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Monday, January 2, 2017

FORMER ASSOCIATE CHIEF JUSTICE NAMED TO ORDER OF ONTARIO
Former Ontario Associate Chief Justice Dennis O’Connor has been appointed to the Order of Ontario.

O’Connor, who is now counsel at Borden Ladner Gervais LLP, served as commissioner on the Walkerton inquiry and the Maher Arar inquiry while he was sitting on the Ontario Court of Appeal.

“It was a privilege to be asked to do them and it’s a great opportunity from a commissioner’s standpoint like I was to be able to devote your time and energy to a very important project,” he says.

The Walkerton inquiry looked into an E. coli contamination of the water supply of Walkerton, Ont., and it led to new regulations enacted by the provincial government to make drinking water safer in the province.

The Arar inquiry found that Maher Arar was the victim of inaccurate RCMP intelligence, and it provided a slew of recommendations to prevent something similar from happening again. Arar, who is a Canadian citizen, was deported from the United States in 2002 to Syria where he was tortured.

The inquiry also said that officials should have known Arar was being tortured and that the government owed him compensation.

The public inquiries O’Connor led have since become models for the process used to conduct inquiries.

O’Connor moved to the Yukon Territory in 1973 as a young lawyer to serve as a magistrate until 1976. He then taught law at the University of Western Ontario until he was appointed to the Court of Appeal in 1998.

He became associate chief justice in 2001 and retired from the bench in 2012 to join BLG.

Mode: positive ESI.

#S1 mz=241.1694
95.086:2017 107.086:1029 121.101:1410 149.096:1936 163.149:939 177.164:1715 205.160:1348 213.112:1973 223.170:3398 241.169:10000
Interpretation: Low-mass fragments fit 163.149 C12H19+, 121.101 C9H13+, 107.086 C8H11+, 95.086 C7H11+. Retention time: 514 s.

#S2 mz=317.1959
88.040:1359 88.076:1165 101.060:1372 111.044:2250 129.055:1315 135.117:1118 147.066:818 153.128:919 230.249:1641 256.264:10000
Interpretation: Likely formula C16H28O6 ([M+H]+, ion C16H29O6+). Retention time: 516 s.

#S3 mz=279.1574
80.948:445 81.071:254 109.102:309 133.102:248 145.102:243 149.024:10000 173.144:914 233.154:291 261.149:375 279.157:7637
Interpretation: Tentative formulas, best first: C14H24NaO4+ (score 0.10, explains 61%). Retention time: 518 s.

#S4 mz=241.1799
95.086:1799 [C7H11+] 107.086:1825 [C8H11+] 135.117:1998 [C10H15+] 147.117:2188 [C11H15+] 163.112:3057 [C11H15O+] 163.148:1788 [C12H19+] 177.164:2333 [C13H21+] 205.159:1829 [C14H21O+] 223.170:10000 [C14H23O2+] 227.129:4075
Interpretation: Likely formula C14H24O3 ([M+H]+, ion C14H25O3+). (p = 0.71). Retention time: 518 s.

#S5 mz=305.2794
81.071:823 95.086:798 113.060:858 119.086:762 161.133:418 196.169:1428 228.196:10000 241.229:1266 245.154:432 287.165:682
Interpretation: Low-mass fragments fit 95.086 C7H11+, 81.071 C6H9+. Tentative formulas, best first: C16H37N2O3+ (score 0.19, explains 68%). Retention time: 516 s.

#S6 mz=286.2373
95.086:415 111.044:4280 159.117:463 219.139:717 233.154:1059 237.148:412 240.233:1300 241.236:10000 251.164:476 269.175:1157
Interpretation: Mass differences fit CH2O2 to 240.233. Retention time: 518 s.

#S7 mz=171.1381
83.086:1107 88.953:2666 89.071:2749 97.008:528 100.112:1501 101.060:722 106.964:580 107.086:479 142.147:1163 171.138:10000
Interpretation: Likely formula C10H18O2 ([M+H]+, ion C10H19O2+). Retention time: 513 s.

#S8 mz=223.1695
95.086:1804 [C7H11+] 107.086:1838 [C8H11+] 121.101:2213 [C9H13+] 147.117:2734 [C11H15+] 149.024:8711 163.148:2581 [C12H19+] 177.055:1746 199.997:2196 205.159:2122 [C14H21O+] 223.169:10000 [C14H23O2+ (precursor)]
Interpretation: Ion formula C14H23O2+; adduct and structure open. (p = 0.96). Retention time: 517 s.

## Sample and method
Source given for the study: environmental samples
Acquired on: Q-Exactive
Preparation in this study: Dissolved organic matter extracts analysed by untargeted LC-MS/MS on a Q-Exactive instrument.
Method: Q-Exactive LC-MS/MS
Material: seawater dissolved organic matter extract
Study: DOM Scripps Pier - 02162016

Becoming counsel at BLG was sort of a homecoming for O’Connor as he practised at the firm’s Toronto predecessor, Borden & Elliot, for 18 years as a senior counsel before being named to the bench. He practised in the area of commercial and public law litigation.

Last summer, O’Connor was also named to the Order of Canada. He will be awarded the Order of Ontario at a ceremony in Toronto in June 2017.

“It means a great deal,” he says. “It’s a wonderful honour to be recognized that way.”

FASKEN MARTINEAU PARTNER APPOINTED DURHAM INTEGRITY COMMISIONER
The Regional Municipality of Durham has named Guy Giorno as its new integrity commissioner.

The partner at Fasken Martineau DuMoulin LLP was set to start his work in the part-time position on Jan. 1. The role includes investigating and reporting on code of conduct complaints concerning the municipality’s council members.

The provincial government has introduced legislation that, if passed, would require every municipality in Ontario to hire an integrity commissioner. This is being done in the hope of boosting transparency and accountability at municipal councils.

REISLER FRANKLIN LLP ACQUIRES WINDSOR-BASED FIRM
Reisler Franklin LLP has acquired Windsor Ont.-based firm Donaldson Donaldson Greenaway LLP.

The move comes after partners Walter Donaldson and Mason Greenaway announced their retirement after more than 40 years of practice.

Three associates from Donaldson’s will join Reisler Franklin’s Windsor office, which the firm expects will broaden its presence in the city. This will bring the total number of lawyers the Resiler Franklin employs to 24.

LAW TIMES POLL
Law Times recently reported that an Ontario Superior Court judge allowed police to cross-claim Crown attorneys for negligent legal advice.

Readers were asked if they thought this is a problematic ruling.

Roughly 57 per cent said yes, having a judge rule that police can cross-claim Crowns for negligent legal advice is not beneficial for the criminal justice system.

The remaining 43 per cent said no, this ruling is fair and will increase the accountability of Crown prosecutors.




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Law Times poll

A Law Times columnist says criminal law is out of step and argues there should be an immediate moratorium on HIV non-disclosure prosecutions, unless there is alleged intentional transmission. Do you agree?
Yes, the unjust criminalization of people living with HIV needs to change. The law has become more draconian even as HIV has become more manageable and as transmission risks decrease.
No, the law should remain as it is, and the Ministry of the Attorney General should not change its approach.